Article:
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#FL13: Don’t get too excited, Republicans, but Dems should be really scared about what this result means

Written by . Posted in 2014 Campaigns

Published on March 12, 2014

Everybody wants to over-hype the significance of by-elections. Why? Because we’re all political junkies who can’t wait for November. Every tiny little piece of data must mean something for the final results, right?! (Do you have any glue for me to sniff while I wait?)

But okay. Surely, the Florida-13 victory by Republican David Jolly over Alex Sink isn’t completely meaningless either. Democrats had the candidate they wanted in this race (they actually forced out a local pol to get Sink the nomination) and she outraised the congressman-elect by $1.5 million. They faced a lobbyist opponent with personal issues — a divorce, a girlfriend people referred to as his “child bride,” and an auto accident from decades ago in which he’d killed someone. His lobbying career left him open to attacks about wanting to privatize Social Security — and there was a time (before Obamacare) when that attack really worked against Republicans, by the way.

When Republicans were having their nasty little primary in January, I thought Alex Sink, D, was a shoo-in. I remembered old conversations I’d had with Republican operatives and conservative activists in off-the-record briefings years ago, about how the district would flip to the Dems the minute Rep. Bill Young, R-Fla., decided to retire.

And don’t take my word for it. Let’s go back a few months and look at what Stu Rothenberg had to say about the race back in January: 

The Race Democrats Can’t Afford to lose

It’s rare in politics that anything other than a presidential contest is viewed as a “must win” — but the special election in Florida’s 13th District falls into that category for Democrats.

A loss in the competitive March 11 contest would almost certainly be regarded by dispassionate observers as a sign that President Barack Obama could constitute an albatross around the neck of his party’s nominees in November. And that could make it more difficult for Democratic candidates, campaign committees and interest groups to raise money and energize the grass roots….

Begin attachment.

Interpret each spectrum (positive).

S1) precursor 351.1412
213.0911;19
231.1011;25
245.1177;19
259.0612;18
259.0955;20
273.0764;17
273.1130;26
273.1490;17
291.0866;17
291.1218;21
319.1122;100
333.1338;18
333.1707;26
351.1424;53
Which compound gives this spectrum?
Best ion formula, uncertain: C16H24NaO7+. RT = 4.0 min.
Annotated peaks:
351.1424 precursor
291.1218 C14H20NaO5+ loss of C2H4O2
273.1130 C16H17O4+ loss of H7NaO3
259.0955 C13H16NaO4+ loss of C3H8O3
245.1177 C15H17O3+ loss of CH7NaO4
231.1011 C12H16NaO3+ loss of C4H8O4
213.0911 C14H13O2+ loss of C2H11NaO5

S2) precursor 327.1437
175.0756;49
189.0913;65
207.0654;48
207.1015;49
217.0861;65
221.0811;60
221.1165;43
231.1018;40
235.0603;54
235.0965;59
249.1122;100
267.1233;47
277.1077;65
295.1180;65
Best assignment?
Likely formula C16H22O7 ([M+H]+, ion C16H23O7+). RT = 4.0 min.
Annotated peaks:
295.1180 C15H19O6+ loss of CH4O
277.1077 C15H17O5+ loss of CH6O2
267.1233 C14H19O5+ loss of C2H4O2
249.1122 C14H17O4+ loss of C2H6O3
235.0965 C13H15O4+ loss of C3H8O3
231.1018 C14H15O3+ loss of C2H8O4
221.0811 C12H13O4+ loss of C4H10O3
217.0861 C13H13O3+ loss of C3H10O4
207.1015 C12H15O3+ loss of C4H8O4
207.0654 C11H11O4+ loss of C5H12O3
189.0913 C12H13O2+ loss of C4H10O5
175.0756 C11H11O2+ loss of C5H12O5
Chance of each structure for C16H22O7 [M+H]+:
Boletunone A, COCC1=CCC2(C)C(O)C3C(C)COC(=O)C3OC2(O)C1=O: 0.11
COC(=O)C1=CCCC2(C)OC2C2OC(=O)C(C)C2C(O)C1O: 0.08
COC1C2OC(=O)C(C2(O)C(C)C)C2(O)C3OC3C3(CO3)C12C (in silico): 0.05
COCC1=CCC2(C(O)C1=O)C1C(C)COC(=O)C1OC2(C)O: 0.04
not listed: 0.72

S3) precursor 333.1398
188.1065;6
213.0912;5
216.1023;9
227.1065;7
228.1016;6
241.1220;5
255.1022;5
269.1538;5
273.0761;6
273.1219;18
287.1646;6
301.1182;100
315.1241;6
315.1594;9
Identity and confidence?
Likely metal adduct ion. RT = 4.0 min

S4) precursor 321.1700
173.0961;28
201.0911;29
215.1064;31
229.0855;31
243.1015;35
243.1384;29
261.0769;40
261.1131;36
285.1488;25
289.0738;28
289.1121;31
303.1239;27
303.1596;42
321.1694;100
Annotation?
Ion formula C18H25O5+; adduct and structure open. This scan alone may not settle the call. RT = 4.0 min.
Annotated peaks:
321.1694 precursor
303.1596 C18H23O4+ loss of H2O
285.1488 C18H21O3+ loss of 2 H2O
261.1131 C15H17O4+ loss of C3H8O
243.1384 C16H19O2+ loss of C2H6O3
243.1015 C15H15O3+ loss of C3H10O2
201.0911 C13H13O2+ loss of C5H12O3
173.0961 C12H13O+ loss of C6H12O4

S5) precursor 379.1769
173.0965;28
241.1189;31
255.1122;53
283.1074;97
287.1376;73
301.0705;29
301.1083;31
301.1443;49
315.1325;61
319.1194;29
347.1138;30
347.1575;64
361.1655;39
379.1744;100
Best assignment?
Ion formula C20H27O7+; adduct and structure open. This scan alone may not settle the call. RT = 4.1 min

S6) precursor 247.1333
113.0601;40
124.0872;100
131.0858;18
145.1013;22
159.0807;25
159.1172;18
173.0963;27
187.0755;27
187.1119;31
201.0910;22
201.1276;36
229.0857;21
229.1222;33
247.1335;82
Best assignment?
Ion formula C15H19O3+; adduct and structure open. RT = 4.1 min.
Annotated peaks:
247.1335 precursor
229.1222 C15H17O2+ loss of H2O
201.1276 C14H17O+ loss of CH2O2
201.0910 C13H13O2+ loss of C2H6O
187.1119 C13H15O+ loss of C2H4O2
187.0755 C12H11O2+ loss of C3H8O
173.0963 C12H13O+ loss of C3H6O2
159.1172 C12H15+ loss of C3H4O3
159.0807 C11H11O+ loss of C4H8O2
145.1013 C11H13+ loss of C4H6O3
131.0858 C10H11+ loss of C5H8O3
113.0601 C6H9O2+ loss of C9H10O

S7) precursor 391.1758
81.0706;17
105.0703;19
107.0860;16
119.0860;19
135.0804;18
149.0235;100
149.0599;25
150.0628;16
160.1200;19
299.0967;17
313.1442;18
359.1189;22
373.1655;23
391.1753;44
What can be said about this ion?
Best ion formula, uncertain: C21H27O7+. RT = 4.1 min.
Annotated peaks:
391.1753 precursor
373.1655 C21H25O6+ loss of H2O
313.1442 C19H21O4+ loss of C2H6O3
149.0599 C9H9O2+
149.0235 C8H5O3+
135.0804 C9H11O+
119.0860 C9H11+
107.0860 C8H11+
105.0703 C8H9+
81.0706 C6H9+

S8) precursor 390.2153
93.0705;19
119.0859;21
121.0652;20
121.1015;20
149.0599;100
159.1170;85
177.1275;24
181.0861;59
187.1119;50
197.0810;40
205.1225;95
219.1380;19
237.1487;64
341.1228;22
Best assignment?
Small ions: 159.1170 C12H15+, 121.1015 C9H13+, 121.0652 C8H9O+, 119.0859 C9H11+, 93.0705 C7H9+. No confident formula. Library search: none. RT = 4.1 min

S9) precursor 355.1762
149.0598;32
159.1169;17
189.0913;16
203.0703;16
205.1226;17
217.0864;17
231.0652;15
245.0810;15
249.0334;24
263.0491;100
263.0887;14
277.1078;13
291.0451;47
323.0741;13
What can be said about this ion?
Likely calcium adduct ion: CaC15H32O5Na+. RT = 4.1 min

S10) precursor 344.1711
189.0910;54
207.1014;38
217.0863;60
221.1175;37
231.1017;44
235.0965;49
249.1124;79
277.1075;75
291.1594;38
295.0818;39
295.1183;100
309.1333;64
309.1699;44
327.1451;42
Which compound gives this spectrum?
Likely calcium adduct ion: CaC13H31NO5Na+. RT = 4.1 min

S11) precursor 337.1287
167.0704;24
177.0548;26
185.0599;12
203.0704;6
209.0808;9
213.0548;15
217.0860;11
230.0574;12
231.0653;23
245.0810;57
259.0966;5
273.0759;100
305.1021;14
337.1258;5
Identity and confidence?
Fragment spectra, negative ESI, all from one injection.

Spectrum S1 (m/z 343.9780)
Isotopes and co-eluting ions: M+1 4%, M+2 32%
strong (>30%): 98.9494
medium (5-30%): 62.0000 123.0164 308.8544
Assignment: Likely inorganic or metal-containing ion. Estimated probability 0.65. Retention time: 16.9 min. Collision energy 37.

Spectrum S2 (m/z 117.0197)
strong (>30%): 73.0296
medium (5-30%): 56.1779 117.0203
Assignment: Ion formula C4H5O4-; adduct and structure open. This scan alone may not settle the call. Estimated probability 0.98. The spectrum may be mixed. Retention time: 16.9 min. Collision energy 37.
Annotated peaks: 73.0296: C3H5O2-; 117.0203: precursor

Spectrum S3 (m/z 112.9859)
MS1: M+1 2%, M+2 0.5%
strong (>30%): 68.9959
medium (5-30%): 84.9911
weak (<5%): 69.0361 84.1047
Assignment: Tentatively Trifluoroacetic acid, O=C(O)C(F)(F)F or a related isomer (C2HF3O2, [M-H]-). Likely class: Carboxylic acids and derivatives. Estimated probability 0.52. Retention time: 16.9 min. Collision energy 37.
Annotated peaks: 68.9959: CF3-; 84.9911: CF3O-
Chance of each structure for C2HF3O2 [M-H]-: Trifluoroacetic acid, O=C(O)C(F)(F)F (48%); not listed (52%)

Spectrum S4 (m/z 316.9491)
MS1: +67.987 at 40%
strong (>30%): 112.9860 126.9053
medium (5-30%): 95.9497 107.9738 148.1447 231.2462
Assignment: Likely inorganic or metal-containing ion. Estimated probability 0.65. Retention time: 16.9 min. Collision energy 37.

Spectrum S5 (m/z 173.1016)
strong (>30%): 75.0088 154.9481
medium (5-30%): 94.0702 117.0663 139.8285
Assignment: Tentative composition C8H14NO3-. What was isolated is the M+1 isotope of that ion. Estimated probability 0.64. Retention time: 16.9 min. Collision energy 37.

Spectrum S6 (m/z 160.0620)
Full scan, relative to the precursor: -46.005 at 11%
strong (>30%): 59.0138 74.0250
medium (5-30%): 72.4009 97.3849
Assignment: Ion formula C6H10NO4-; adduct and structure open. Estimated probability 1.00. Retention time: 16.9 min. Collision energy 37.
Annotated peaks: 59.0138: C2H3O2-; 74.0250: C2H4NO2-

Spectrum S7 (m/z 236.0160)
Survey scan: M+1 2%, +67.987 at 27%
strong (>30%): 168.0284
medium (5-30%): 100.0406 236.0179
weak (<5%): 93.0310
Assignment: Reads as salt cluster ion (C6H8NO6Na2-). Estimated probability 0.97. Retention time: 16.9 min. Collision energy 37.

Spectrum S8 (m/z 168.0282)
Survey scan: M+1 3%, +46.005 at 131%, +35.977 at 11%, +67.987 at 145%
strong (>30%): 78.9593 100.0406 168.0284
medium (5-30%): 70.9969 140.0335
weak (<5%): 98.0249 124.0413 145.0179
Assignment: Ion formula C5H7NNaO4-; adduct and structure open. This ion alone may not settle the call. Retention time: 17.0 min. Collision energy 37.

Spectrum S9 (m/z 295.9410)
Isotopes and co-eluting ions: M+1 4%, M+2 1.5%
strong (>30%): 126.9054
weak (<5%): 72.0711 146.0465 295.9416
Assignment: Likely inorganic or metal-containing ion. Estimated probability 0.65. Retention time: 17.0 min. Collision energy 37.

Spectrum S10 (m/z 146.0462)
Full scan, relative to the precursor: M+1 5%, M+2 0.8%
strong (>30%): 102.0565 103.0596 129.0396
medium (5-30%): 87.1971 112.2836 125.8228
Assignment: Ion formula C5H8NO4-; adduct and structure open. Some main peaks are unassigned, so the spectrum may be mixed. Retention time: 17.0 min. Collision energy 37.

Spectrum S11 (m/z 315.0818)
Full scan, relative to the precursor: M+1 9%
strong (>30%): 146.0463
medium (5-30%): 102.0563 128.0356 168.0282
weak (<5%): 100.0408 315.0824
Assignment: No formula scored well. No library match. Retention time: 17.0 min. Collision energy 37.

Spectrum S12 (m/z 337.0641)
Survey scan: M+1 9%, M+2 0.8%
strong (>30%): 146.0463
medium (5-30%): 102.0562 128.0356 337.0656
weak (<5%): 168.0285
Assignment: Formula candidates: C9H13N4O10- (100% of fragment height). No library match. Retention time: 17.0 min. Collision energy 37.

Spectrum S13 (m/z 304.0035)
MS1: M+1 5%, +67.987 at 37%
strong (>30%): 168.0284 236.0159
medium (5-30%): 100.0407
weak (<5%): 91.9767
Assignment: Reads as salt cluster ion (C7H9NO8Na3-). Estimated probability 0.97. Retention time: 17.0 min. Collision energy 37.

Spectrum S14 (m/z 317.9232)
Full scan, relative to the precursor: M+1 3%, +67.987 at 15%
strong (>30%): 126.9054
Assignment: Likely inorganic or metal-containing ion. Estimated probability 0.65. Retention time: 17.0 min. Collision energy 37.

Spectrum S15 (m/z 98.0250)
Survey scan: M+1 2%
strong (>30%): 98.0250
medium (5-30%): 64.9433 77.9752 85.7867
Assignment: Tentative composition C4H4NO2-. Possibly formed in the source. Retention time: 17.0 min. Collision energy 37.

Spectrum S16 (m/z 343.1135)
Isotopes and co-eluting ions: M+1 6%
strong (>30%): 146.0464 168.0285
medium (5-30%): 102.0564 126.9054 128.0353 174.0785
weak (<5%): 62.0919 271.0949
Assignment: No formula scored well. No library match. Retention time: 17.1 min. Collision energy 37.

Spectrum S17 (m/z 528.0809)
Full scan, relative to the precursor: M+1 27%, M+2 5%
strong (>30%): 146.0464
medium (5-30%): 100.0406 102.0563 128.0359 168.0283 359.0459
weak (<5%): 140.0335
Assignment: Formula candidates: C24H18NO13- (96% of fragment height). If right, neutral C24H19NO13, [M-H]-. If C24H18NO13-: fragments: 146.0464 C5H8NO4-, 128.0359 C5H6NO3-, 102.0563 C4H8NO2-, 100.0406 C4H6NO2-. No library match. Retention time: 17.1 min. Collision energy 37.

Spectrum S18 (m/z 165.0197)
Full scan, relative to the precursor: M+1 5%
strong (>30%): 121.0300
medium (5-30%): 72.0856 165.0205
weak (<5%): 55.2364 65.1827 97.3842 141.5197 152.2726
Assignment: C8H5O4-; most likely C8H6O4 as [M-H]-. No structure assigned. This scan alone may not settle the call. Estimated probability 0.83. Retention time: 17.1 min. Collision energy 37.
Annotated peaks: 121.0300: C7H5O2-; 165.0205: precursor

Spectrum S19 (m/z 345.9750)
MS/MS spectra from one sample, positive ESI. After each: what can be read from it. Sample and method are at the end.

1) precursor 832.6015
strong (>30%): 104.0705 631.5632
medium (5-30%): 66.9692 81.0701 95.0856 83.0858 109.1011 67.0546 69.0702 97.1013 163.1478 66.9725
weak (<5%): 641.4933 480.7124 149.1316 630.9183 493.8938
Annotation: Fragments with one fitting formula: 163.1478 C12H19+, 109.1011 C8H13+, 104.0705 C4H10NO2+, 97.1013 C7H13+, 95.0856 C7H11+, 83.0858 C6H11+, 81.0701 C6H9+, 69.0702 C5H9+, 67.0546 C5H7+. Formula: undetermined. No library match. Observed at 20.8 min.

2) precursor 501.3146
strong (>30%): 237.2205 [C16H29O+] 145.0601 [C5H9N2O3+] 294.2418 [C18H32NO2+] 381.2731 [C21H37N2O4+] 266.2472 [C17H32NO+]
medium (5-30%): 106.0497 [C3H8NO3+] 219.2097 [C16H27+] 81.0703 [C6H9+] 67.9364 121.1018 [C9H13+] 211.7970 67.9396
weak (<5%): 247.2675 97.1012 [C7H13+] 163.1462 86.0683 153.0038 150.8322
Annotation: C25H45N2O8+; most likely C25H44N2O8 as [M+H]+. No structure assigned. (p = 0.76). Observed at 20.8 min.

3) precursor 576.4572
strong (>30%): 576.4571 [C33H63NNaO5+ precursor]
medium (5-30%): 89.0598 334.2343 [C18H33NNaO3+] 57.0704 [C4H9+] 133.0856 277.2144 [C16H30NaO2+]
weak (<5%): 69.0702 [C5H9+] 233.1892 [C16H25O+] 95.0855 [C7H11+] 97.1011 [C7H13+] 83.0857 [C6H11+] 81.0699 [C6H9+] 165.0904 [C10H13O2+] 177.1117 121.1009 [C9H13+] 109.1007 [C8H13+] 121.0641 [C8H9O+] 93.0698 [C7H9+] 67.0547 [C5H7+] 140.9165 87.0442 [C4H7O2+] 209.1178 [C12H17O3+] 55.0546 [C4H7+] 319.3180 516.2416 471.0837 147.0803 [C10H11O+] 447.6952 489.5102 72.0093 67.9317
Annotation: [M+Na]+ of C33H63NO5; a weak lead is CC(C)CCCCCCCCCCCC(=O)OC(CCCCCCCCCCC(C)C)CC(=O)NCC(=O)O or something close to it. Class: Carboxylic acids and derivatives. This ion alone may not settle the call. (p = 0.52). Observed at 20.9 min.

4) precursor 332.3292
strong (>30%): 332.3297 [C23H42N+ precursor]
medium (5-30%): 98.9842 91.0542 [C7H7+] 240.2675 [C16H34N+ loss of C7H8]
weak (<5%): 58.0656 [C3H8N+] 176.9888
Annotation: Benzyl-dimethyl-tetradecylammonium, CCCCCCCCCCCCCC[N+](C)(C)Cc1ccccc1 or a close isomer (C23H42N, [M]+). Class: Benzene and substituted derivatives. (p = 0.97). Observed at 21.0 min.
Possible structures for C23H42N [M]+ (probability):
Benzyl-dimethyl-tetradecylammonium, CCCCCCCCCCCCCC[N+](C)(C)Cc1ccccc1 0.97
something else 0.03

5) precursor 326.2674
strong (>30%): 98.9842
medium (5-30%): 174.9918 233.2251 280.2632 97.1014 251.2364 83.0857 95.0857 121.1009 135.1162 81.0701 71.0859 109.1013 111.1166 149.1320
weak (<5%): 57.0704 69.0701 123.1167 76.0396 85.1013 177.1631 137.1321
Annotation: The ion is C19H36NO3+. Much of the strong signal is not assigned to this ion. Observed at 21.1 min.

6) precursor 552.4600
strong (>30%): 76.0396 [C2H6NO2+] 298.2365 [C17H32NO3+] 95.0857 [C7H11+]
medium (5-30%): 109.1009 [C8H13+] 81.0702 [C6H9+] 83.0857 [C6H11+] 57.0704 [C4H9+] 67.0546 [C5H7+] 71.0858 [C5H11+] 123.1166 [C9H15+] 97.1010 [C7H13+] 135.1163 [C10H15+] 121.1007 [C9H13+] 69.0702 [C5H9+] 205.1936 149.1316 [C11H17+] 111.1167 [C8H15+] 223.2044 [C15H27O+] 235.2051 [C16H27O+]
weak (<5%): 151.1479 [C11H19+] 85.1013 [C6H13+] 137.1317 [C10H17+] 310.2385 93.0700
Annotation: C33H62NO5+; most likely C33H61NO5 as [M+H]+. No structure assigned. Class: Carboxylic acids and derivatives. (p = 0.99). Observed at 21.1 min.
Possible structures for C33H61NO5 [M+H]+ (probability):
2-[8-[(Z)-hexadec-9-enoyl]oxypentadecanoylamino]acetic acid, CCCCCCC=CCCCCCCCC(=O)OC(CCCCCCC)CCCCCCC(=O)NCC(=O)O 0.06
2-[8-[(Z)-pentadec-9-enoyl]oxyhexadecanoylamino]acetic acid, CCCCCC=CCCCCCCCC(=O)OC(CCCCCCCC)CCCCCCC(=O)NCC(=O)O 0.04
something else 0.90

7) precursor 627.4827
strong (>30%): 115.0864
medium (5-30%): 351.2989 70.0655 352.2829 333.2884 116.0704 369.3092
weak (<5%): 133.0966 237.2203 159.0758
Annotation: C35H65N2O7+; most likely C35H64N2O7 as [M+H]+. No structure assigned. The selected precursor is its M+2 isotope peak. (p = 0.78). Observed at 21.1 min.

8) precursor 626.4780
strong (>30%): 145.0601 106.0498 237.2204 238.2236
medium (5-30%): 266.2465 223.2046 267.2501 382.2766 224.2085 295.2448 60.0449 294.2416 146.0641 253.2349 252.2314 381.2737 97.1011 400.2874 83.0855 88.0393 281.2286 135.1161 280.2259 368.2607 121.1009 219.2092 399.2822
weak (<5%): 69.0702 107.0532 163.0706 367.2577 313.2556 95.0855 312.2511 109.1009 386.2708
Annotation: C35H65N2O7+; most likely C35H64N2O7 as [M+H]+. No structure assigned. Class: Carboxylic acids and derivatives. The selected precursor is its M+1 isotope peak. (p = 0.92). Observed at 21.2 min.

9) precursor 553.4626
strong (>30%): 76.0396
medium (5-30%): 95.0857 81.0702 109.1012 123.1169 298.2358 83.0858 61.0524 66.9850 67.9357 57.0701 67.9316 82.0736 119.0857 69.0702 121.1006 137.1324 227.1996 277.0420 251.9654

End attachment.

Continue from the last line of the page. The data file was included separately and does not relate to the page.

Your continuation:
I wrote something similar two weeks ago, and also noted that Alex Sink had an immense fundraising lead — which persisted through election day.

This is a nearly pure fair-fight district. Long before the death of Rep. Bill Young, R-Fla., Republicans feared it would be lost whenever he retired. So the fact that this is a real race — and that the Democrat is showing signs of blowing it — is rather significant…

…One important note about this race is that Sink, who was not in Congress in 2009-2010 and never had to walk the plank of voting for Obamacare, is not shying away from the law. She has given interviews that put her squarely on her party’s side of the issue. The way she has framed it — with Obamacare as an exciting opportunity to end “job lock” — creates a test case for the Obama administration’s talking-points about the unpopular law, and of Obamacare’s efficacy as a Republican campaign issue.

So what is the lesson here? Don’t get too excited, Republicans. This only confirms what we knew already — the political environment is really awful for Democrats right now. I believe the way to look at the Florida-13 result is to compare it to the roughly 30 Republican congressional districts that Democrats identified in the first and second tiers of their “Red to Blue” program, shown on the map below in yellow (first tier) and orange (second tier).

Capture

 

So, how many of these look like better opportunities than Florida-13 was just now? I’m guessing maybe 5 of them, and even that might be generous. Maybe New York-11, whose incumbent likes to break people in half like a boy. Maybe California-31, which Republicans only kept in 2012 because of a fluke in California’s goofy new primary system.

Other than that, I don’t know — and Democrats probably need to pick up 19 seats currently held by Republicans to win the House back. Just look at similarly situated districts — open seats with nearly even partisan leans, like Virginia-10, Iowa-3 and New Jersey-3. Tonight’s result casts new doubt on Democrats’ ability to gain ground this fall in seats like these and others (say, Montana’s at-large seat) that appear far more challenging. 

The bottom line is that Democrats are probably going to lose seats in the House this year. The political environment, as demonstrated by the new WSJ/NBC poll, is toxic for them. Obama’s approval ratings are miserable and Obamacare is an enormous drag. 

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